Gilead gets a leg up in dueling Truvada patent feuds with feds

By going on the attack in one Truvada patent case, Gilead Sciences saw a chance to strengthen its position in a separate but related lawsuit. That tactic may be paying off.

In a late November court decision unsealed Wednesday, the U.S. Court of Federal Claims (CFC) sided with Gilead’s argument that the U.S. Centers for Disease Control and Prevention broke certain agreements with the company around its HIV drug for preexposure prophylaxis (PrEP). Gilead advanced its federal claims court lawsuit in 2020 as a sort of parry to the U.S.’s own patent infringement case, which the government filed in a Delaware federal court the year before.

The CFC specifically said the government violated three so-called material transfer agreements (MTAs) by failing to promptly notify Gilead when it filed for patents related to Truvada’s use to prevent HIV, according to court documents made public Wednesday.

Truvada—which fuses earlier Gilead HIV treatments Emtriva and Viread—first won approval to treat HIV in 2004. Soon after that, the CDC and Gilead joined forces to research the drug’s preventative potential. In 2012, Truvada was approved to curb the risk of HIV infection.

The U.S. in its case against Gilead says that the company failed to compensate the CDC for its role in discovering Truvada’s value as an HIV preventative. Gilead, for its part, contends the government breached research agreements when it filed Truvada PrEP patent applications without swiftly alerting the company.

In the latest court decision, senior U.S. Judge Charles Lettow largely agreed with Gilead. The judge pointed out the CDC applied for its first PrEP patent in 2006 but didn’t let Gilead know until “eight years after the filing of the provisional patent” in 2014. Further, Gilead has “sufficiently proven that it suffered reliance, restitution and expectation damages,” Lettow said, without setting a dollar amount.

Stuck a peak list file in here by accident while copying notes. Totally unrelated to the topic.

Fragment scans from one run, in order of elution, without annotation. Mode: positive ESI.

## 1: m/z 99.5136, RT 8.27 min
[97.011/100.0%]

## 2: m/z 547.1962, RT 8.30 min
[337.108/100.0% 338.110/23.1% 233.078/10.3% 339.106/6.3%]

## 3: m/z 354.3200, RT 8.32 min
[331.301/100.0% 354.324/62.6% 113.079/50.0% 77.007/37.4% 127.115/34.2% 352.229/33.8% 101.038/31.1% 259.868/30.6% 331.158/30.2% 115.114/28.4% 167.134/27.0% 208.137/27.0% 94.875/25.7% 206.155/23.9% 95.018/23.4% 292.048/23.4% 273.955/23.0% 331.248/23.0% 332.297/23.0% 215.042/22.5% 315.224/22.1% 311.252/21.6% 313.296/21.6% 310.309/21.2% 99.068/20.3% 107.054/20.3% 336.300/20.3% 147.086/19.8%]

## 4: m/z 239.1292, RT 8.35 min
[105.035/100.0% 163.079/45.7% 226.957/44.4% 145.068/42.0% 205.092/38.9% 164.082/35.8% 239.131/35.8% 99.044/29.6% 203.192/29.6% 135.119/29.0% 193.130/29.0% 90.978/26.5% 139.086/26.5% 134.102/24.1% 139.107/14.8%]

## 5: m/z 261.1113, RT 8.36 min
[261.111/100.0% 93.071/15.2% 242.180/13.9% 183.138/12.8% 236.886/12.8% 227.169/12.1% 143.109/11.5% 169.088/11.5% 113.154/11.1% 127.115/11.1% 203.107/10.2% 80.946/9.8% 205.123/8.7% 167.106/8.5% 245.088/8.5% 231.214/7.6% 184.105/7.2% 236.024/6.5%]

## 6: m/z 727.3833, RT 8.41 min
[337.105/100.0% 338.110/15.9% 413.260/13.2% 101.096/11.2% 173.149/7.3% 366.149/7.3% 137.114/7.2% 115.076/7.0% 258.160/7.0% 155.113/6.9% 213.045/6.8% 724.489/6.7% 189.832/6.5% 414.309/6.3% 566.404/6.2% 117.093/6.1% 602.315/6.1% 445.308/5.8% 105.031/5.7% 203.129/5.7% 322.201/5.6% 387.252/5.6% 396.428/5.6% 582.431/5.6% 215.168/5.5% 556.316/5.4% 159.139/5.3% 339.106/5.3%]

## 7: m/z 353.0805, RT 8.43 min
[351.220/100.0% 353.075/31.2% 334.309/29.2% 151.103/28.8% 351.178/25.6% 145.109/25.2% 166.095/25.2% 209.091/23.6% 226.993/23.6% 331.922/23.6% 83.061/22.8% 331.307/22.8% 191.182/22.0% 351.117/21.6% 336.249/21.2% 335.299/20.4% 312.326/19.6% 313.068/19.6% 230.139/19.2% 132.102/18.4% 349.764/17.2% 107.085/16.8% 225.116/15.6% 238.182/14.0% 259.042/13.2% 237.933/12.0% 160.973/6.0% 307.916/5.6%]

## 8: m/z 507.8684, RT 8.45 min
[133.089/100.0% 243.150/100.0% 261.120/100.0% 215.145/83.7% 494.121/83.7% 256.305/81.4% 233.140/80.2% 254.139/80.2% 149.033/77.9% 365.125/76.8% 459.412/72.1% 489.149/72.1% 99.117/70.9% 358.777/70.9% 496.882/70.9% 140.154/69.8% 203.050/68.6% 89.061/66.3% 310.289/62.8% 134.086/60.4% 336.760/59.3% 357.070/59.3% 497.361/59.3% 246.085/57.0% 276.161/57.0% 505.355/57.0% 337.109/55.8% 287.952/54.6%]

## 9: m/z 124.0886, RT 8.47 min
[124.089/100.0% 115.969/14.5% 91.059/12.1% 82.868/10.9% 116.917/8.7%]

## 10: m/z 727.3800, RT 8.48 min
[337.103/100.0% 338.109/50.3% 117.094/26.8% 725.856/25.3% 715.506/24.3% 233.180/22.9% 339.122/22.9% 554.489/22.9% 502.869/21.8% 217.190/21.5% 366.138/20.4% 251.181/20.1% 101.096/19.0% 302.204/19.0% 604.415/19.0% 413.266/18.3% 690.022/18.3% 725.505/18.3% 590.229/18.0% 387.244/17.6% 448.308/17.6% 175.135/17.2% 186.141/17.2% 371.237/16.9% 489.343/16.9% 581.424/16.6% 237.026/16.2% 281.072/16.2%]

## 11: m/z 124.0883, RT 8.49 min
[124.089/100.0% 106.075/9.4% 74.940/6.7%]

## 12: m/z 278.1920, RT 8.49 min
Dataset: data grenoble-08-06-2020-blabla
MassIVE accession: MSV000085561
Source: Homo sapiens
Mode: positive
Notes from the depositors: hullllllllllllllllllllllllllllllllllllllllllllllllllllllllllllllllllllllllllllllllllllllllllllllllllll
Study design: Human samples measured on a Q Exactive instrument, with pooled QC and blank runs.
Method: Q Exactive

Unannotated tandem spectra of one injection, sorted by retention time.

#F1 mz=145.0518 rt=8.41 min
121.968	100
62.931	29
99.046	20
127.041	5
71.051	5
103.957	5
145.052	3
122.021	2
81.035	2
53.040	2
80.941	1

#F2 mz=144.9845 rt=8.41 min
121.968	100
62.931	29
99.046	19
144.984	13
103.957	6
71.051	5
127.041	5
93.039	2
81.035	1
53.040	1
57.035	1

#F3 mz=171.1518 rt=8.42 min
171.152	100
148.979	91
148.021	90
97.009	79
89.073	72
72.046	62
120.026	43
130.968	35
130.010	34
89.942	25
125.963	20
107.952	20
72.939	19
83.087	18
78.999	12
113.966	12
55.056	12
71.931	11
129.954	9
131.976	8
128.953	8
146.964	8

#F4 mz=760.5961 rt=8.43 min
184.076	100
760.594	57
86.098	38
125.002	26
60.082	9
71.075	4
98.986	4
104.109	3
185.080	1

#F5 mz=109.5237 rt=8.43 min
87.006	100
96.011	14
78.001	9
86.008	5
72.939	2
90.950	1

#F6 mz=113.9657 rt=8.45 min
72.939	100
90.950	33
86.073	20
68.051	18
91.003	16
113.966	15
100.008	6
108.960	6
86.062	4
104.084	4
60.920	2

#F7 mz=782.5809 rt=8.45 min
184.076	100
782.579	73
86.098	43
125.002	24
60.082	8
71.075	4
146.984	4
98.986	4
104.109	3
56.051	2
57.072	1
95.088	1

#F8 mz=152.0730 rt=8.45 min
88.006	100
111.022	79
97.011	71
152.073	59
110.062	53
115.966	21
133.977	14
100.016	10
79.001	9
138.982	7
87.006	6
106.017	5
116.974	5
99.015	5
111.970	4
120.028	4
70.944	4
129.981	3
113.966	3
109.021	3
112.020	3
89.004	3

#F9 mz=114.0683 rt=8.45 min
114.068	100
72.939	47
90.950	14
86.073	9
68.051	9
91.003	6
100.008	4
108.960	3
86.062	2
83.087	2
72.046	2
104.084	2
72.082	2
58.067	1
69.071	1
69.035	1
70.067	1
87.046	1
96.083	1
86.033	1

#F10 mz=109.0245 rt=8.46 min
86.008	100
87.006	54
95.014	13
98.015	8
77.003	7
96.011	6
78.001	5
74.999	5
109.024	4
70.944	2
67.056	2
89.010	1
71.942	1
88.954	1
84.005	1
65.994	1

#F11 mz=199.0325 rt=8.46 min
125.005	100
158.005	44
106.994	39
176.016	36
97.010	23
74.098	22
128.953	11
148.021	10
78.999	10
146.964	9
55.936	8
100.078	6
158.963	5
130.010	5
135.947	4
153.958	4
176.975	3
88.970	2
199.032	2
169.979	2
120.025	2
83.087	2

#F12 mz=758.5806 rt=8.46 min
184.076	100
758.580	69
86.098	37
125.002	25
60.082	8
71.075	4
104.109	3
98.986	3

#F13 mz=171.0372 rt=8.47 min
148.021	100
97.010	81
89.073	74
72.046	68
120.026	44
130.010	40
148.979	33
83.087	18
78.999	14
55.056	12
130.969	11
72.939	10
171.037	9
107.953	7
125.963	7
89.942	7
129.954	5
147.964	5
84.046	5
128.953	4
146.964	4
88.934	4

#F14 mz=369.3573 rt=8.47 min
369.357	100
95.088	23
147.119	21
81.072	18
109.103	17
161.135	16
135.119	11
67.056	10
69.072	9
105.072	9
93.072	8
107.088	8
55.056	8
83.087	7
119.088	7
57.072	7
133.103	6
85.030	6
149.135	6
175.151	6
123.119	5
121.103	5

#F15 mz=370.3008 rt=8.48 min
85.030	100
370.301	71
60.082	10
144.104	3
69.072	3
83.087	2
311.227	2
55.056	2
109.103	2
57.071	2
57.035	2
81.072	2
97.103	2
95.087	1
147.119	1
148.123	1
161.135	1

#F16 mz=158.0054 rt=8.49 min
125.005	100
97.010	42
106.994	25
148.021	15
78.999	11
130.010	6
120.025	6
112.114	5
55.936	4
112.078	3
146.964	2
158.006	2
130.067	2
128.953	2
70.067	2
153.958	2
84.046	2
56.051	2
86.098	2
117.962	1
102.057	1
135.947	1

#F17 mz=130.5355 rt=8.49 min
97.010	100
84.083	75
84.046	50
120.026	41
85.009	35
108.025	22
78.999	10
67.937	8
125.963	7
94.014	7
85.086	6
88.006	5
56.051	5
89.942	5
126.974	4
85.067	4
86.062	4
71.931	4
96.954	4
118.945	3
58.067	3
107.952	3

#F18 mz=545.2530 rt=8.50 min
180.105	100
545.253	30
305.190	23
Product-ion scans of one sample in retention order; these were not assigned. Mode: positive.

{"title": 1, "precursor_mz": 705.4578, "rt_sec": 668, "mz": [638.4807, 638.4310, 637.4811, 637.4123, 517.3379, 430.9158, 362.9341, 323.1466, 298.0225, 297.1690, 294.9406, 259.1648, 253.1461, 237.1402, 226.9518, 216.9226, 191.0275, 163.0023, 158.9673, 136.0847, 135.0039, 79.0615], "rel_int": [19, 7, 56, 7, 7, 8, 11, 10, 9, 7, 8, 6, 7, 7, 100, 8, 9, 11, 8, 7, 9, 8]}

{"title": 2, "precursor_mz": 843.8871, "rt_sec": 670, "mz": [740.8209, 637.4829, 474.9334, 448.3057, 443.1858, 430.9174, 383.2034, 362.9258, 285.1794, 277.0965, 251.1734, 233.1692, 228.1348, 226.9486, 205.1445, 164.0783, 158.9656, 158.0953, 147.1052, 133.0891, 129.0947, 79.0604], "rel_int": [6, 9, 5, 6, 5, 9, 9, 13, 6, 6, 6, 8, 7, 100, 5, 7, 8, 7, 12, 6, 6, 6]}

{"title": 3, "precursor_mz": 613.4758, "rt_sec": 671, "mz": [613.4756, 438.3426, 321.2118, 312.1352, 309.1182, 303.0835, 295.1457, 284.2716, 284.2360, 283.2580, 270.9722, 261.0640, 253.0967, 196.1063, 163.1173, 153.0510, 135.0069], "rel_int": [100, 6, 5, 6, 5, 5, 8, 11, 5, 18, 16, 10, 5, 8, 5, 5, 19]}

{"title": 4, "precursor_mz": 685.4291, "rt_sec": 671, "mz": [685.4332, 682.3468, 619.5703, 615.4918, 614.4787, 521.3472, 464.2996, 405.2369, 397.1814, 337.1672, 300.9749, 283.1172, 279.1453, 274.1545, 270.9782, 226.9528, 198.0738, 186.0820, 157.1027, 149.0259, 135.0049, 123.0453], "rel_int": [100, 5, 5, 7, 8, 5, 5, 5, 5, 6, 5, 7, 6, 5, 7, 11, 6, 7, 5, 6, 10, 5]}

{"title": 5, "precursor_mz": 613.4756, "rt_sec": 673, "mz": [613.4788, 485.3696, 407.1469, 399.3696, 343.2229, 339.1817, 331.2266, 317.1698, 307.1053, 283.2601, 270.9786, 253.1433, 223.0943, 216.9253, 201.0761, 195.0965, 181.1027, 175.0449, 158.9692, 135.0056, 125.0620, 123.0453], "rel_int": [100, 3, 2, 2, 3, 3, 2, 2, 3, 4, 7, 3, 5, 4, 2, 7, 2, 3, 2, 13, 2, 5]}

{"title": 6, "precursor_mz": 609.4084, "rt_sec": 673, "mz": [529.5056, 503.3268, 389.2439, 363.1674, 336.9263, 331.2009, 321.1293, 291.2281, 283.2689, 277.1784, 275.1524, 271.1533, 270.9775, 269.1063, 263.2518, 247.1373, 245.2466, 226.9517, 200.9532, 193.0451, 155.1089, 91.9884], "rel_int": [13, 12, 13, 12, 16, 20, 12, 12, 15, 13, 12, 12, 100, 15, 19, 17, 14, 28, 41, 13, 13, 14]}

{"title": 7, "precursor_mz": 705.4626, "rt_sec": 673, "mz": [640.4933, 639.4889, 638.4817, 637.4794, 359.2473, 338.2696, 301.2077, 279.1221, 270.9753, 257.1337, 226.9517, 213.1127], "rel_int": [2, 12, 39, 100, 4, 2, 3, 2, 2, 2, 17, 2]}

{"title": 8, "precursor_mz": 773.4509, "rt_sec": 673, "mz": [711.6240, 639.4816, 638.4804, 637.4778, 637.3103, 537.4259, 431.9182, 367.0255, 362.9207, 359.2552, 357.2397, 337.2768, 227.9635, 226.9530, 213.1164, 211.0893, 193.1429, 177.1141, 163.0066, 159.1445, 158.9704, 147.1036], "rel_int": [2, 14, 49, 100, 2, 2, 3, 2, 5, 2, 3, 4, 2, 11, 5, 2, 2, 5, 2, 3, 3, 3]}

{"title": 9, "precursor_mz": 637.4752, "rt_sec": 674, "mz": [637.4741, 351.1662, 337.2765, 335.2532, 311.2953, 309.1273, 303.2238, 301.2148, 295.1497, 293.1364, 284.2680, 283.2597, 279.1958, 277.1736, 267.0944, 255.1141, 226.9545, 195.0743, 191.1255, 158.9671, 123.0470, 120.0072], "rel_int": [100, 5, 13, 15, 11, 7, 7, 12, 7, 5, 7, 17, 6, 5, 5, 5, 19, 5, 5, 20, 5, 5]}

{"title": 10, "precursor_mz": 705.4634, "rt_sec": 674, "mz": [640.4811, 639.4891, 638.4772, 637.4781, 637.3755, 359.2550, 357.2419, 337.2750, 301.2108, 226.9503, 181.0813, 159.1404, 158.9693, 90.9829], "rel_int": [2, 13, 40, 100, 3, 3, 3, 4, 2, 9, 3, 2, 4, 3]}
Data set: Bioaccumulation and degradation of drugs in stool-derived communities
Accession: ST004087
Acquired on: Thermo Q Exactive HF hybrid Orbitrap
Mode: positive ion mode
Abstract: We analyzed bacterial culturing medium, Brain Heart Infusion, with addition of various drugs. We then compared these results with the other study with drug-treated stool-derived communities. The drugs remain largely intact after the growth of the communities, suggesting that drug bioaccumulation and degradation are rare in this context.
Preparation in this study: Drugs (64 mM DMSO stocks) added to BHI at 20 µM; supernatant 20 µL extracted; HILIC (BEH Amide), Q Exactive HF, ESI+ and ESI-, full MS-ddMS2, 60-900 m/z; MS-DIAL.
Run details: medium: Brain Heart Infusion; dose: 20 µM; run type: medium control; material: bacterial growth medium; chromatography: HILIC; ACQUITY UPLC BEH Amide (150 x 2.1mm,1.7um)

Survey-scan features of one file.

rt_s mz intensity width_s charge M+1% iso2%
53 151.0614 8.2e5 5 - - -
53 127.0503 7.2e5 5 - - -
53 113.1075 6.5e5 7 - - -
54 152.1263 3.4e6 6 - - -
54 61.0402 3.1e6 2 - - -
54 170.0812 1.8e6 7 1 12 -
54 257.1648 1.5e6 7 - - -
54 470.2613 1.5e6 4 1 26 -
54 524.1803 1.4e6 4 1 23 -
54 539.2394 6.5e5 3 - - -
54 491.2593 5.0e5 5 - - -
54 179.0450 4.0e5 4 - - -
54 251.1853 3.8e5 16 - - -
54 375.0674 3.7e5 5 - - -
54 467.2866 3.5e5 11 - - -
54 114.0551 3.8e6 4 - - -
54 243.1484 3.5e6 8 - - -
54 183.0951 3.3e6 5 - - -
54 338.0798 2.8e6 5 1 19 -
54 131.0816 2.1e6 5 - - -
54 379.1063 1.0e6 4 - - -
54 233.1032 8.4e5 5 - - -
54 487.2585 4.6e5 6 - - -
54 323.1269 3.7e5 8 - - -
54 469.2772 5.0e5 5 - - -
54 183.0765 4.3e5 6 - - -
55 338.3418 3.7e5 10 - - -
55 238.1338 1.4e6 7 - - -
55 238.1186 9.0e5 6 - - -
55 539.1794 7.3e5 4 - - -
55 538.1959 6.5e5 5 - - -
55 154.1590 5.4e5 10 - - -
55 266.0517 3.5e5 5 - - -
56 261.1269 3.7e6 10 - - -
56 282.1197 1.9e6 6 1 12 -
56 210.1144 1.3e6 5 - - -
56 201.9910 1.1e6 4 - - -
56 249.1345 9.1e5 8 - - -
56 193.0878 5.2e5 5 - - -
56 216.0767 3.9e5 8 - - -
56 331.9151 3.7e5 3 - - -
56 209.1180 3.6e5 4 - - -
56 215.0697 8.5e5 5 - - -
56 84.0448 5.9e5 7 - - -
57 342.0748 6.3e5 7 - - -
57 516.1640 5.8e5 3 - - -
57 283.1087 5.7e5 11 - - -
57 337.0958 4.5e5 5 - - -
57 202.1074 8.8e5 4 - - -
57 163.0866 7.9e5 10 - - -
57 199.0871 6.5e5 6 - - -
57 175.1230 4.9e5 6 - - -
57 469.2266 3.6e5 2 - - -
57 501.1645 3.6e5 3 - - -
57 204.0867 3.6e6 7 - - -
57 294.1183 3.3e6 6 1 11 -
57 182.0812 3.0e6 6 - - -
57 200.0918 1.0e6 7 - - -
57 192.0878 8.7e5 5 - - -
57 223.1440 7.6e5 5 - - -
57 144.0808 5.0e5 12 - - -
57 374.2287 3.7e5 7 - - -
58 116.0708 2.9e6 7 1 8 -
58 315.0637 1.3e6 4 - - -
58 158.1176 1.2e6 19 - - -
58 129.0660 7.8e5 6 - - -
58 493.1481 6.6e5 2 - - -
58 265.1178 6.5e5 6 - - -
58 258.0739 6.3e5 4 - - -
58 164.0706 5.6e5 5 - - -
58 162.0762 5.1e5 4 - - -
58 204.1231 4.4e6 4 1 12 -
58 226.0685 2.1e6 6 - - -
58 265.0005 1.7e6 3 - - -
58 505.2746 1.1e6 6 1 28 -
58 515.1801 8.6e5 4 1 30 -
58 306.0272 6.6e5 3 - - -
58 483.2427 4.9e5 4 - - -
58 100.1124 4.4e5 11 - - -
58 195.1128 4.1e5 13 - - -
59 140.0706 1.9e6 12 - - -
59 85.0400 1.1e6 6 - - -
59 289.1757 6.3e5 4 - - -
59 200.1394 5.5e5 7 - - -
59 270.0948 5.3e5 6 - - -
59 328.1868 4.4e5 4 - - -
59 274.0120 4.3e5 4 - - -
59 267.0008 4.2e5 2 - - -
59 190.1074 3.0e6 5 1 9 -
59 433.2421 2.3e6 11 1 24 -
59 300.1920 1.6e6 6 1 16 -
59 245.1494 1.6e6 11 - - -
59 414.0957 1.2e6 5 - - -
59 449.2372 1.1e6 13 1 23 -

Alongside the broken MTAs, Gilead alleged the CDC also violated clinical trial agreements (CTAs), but Lettow could not come to a decision on whether the organization had also breached the CTAs.

Meanwhile, in a letter sent to the Delaware court Wednesday, Gilead said its claims court victory bolsters its defense in the other case, where the U.S. government is hounding the company for more than $1 billion in damages over its Truvada PrEP regimen.

“The CFC’s findings are relevant to at least Gilead’s unclean-hands defense here, which is premised, in part, on the government’s breach of the same agreements,” the company’s note reads.

Essentially, Gilead is arguing the government can’t enforce its patents because the CDC may have slipped up.

The Delaware case in which Gilead is the defendant is set to go before a jury in May.

Gilead’s patent dust-up with the U.S. Department of Health and Human Services arose near the end of Truvada’s patent life as the med’s heir, Descovy, was working to carve out a PrEP niche.

The HIV-focused pharma attempted to beat back the government's arguments at the U.S. Patent and Trademark Office, but those efforts ran aground in early 2020. 

Truvada and Descovy have been blockbusters for Gilead. In 2021, the company earned around $16.265 billion from global sales of various products containing either Truvada or Descovy.